Welcome to CITS3002 Computer Networks
This unit introduces students to the design and implementation of
contemporary wired and wireless computer networks,
the systems- and application-level software necessary to support
their efficient operation, and the security and
privacy factors introduced and enabled by networks and their applications.
Today it is far more likely that a computer is connected to a computer
network than not. As computer networks become increasingly
faster, more reliable, and more pervasive, the way in which we view
computer systems and computing is rapidly changing.
This unit takes a bottom-up approach
to explaining how current networking technologies work and
the security threats and challenges that their use introduces.
The unit is presented in two parts:
- Starting with an explanation of how data is packaged
on physical media, such as on copper or optical cables, we follow with an
explanation of how errors are introduced and how they can be both detected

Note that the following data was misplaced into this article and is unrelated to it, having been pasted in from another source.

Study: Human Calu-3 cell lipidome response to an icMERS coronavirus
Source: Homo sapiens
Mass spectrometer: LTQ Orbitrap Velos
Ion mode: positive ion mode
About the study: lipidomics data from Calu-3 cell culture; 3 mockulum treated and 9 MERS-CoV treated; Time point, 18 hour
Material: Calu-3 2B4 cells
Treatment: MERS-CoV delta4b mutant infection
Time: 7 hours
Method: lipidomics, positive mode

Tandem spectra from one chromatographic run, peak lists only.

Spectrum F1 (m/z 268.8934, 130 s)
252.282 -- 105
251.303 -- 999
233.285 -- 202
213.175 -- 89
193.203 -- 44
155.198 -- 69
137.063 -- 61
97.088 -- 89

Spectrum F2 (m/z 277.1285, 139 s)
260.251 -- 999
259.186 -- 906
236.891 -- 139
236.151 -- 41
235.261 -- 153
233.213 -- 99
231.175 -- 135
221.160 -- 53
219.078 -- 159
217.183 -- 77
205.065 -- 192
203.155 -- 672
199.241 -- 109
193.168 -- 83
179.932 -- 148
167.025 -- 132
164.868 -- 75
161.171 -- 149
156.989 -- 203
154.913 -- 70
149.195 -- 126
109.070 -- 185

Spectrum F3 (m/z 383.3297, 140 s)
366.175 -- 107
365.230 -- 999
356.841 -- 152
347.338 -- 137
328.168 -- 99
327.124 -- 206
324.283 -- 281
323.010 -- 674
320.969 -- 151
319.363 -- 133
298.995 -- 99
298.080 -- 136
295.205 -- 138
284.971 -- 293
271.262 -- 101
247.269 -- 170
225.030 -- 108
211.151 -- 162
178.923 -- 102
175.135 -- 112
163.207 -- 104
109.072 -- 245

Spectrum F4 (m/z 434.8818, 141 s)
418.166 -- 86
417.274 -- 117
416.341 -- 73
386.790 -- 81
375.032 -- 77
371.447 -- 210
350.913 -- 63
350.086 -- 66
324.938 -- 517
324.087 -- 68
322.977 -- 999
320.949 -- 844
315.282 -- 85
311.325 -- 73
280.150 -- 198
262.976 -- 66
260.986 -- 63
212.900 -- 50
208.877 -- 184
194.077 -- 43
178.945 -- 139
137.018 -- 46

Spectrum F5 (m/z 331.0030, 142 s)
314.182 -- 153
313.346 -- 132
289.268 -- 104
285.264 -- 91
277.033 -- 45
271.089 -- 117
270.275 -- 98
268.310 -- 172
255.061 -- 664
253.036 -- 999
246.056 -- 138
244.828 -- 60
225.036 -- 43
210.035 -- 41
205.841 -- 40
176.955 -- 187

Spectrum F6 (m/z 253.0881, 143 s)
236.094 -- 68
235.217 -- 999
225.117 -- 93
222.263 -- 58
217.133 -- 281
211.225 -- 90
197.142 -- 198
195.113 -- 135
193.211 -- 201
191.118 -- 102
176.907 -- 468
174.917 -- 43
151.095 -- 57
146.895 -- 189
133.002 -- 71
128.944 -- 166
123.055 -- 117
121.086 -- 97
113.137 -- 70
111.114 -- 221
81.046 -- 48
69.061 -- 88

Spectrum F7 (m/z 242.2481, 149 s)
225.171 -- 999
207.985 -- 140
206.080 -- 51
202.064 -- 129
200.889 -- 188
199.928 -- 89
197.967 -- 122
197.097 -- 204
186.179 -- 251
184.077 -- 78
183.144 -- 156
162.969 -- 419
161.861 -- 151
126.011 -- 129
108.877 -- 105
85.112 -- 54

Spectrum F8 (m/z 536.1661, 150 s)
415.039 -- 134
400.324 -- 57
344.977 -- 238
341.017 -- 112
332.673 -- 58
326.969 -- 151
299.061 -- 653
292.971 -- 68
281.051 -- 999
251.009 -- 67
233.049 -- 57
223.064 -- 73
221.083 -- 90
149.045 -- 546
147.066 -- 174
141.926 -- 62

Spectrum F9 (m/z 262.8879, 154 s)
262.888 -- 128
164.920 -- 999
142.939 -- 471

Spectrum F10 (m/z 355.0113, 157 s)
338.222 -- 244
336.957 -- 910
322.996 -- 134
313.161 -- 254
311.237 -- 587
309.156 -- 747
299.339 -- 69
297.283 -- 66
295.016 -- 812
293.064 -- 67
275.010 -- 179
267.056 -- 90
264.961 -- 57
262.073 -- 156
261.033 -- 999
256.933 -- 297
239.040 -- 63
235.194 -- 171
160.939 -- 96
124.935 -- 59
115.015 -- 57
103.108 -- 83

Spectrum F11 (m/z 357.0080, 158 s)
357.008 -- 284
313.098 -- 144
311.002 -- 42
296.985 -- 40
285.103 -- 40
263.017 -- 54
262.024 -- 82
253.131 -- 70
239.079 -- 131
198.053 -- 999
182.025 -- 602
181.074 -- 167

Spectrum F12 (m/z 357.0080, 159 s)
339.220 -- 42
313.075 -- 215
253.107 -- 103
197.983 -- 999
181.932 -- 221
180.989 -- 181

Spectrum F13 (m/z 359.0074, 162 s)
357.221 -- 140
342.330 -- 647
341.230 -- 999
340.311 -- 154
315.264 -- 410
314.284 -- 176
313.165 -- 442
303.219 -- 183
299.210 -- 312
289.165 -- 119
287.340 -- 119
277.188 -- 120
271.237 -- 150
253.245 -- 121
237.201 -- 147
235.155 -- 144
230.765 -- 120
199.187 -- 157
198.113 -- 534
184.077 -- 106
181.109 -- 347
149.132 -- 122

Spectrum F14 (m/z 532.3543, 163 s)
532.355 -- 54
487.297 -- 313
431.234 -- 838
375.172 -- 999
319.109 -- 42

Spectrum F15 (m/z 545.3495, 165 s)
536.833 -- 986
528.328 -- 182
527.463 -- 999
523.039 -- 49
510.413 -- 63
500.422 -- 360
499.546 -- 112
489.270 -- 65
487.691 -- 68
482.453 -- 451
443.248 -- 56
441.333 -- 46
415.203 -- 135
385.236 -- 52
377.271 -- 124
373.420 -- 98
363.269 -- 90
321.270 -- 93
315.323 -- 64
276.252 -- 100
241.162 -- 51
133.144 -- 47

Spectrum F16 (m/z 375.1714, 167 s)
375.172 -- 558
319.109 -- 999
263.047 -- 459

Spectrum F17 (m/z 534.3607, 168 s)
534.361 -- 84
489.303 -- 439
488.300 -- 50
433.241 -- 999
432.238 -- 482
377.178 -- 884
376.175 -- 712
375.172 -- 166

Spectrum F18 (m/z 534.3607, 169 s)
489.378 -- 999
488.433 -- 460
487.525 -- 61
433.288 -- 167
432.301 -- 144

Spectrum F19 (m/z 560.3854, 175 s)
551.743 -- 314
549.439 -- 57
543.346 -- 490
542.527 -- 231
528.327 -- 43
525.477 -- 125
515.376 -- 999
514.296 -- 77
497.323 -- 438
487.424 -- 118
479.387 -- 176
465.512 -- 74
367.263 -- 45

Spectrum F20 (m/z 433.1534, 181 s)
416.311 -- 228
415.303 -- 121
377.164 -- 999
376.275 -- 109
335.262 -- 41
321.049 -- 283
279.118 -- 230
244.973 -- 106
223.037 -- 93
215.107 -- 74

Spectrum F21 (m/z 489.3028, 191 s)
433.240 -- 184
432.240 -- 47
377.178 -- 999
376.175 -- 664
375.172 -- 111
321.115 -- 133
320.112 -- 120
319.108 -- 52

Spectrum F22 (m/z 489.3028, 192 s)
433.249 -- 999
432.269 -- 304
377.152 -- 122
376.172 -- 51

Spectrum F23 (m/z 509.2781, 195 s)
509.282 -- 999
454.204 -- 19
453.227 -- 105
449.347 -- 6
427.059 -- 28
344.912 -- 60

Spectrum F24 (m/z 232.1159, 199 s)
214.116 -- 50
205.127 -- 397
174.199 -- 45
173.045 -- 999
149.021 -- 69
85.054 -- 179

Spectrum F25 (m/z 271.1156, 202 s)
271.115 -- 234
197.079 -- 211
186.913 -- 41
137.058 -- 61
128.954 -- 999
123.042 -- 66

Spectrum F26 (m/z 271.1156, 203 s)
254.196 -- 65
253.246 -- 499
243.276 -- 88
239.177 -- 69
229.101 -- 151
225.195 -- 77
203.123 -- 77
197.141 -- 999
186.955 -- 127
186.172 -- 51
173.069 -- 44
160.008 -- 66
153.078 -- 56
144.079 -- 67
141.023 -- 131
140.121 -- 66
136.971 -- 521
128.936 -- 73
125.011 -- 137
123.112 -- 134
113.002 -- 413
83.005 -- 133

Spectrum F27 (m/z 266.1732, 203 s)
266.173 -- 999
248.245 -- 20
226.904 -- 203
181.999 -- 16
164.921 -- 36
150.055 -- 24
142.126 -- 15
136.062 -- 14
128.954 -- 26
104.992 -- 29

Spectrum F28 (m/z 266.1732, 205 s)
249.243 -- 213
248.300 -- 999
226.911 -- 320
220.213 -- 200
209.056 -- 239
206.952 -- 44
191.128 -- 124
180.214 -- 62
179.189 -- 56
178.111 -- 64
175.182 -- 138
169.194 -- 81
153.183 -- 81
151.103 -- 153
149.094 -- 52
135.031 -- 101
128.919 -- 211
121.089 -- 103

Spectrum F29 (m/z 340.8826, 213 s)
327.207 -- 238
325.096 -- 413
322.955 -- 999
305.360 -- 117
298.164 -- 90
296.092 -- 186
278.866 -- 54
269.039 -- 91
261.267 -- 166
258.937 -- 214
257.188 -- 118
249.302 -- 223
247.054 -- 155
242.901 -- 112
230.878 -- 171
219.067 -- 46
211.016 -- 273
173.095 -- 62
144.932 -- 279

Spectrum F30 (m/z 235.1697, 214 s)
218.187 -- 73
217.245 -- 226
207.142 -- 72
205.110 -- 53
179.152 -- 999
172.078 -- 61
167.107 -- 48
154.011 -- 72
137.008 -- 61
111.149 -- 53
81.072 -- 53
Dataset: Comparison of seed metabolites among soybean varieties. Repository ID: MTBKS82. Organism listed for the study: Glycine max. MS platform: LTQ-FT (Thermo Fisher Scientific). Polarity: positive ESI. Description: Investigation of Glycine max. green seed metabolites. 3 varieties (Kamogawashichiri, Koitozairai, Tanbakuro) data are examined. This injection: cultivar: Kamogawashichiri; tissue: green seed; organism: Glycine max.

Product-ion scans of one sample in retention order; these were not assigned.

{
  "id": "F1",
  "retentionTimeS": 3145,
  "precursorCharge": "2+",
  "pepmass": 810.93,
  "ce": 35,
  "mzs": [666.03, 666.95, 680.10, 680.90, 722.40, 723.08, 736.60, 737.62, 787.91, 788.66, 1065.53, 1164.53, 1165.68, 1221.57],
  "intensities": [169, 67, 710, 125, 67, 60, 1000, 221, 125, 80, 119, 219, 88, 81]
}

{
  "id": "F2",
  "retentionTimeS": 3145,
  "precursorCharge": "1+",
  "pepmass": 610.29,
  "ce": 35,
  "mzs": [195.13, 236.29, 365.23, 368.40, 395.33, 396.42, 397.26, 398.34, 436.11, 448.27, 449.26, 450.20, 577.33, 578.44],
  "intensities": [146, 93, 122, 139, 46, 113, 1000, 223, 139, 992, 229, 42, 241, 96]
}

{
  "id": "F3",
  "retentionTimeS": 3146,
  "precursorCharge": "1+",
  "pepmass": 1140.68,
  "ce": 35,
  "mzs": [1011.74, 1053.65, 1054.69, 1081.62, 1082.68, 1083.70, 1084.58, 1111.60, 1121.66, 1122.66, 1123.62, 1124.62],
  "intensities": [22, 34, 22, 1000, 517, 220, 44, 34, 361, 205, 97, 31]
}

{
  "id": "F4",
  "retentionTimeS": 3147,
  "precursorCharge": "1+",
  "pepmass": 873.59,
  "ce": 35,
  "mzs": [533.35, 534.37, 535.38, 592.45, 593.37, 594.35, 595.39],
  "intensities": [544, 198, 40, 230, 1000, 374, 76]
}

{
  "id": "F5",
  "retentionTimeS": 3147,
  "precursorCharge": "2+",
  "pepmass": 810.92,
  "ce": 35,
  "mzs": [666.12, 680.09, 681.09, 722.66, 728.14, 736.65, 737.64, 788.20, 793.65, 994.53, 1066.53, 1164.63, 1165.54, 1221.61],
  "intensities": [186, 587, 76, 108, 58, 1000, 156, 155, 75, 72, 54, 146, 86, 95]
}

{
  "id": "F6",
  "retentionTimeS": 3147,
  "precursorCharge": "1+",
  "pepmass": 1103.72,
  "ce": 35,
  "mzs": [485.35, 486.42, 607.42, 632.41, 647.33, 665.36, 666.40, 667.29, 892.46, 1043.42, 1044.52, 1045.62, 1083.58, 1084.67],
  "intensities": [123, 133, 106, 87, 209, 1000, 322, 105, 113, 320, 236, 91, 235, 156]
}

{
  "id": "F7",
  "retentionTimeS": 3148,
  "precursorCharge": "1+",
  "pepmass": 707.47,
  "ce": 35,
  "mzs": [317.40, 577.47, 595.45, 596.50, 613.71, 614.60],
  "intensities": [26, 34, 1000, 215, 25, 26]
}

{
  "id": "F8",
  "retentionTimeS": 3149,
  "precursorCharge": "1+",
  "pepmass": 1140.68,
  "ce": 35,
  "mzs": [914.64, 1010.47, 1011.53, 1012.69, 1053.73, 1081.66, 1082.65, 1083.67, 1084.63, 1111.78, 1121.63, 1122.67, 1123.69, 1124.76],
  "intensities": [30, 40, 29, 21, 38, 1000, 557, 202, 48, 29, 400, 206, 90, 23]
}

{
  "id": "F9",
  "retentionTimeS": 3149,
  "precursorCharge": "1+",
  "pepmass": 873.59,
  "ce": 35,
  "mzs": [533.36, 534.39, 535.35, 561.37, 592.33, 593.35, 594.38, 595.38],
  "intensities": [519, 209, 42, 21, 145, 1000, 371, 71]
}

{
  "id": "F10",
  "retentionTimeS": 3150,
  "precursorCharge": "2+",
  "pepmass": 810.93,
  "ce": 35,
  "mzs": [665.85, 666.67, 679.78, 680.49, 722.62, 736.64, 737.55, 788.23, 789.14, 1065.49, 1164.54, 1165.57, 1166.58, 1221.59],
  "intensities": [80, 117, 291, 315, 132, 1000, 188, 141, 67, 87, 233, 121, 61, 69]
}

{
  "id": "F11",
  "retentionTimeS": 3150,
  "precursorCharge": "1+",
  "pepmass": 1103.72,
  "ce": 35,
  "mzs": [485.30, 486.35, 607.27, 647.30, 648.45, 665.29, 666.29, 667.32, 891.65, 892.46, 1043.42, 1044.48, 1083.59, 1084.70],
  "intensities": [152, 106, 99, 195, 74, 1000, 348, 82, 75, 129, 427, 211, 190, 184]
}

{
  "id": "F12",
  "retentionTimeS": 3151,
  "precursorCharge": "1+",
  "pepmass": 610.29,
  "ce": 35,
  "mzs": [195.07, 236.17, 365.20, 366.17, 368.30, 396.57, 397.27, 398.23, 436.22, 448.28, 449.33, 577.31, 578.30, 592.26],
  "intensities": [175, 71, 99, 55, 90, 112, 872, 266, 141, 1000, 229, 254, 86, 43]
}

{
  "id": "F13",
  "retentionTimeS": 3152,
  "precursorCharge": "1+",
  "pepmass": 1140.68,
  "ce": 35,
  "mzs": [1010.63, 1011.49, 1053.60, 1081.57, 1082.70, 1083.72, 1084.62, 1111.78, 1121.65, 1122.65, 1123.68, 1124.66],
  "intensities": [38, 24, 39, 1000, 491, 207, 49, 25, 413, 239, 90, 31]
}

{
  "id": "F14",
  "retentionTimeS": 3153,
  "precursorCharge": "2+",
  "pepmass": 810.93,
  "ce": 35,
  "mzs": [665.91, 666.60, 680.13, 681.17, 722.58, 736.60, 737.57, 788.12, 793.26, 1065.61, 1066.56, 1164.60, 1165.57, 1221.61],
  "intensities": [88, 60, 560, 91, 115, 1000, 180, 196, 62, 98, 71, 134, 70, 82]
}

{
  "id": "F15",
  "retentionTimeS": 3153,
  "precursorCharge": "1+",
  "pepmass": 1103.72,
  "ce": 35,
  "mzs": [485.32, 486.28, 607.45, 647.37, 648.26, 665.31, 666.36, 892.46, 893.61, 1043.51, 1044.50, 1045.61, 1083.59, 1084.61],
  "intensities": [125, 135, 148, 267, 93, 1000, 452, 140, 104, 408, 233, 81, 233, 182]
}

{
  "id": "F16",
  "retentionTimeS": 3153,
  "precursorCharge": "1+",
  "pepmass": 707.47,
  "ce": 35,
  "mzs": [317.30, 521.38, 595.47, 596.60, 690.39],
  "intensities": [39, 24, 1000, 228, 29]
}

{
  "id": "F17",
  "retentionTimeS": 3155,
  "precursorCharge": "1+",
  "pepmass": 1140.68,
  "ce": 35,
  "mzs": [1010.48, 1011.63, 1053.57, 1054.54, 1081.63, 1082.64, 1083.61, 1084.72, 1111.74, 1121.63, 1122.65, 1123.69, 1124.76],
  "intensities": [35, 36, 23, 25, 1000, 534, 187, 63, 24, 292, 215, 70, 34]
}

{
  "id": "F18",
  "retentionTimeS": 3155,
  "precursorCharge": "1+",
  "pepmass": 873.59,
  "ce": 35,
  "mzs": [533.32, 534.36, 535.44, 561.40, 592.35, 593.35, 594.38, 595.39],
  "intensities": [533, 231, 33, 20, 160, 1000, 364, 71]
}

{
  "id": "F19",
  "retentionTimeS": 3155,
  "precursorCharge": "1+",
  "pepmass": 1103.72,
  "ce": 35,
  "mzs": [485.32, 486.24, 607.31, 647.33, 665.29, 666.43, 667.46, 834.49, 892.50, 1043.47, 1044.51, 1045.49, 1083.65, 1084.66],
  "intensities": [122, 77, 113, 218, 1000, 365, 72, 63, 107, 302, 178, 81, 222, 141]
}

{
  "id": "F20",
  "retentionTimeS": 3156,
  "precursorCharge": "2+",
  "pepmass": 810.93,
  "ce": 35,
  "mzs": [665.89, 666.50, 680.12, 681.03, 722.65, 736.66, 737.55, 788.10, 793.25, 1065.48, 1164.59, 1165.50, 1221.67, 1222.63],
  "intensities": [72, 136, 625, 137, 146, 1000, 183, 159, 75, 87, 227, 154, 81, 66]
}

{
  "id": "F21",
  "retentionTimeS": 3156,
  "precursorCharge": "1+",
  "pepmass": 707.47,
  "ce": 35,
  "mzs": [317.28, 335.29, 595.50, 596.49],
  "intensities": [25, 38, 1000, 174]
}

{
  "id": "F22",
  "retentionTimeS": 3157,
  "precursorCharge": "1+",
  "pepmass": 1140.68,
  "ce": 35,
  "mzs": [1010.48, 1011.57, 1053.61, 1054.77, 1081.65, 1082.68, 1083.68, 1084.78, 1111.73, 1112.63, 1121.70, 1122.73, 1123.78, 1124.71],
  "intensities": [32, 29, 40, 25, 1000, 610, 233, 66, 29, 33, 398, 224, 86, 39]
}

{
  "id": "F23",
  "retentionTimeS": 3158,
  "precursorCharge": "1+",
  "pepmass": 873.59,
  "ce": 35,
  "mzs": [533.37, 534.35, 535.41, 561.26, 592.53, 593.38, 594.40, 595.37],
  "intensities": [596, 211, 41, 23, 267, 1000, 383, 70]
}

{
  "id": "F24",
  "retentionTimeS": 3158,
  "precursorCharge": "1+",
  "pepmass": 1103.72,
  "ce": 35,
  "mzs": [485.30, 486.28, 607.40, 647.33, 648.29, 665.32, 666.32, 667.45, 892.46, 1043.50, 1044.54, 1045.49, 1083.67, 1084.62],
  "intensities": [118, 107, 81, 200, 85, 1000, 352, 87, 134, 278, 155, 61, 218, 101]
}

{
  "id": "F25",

- We introduce a series of increasingly reliable
and efficient network protocols which provide guaranteed, reliable message
delivery on error-prone network connections.
- We next introduce local-area Ethernet, wireless, and mobile networks,
and examine the security implications of the use of shared-media networks.
- We next examine the subject of routing protocols which enable messages to
be both correctly and efficiently delivered between computers not directly
- We next examine the motivation for and design of the Internet,
and its most frequently used protocols and applications,
examining the general design of the TCP/IP protocol suite,
the impact of the lack of a fundamental security model,
and some common vulnerabilities and defences in using its protocols.
- We examine the basic building blocks of cryptography,
followed by examples of how and where these techniques are often employed
to secure network protocols and network-based applications.
- We continue with a discussion of the design and implementation of
client/server applications using the Berkeley sockets API,
synchronous and asynchronous I/O,
iterative and concurrent servers,
and partially automated approaches to developing network applications.
CITS3002 Computer Networks, Lecture 1, Introduction to Computer Networks, p1, 26th February 2020.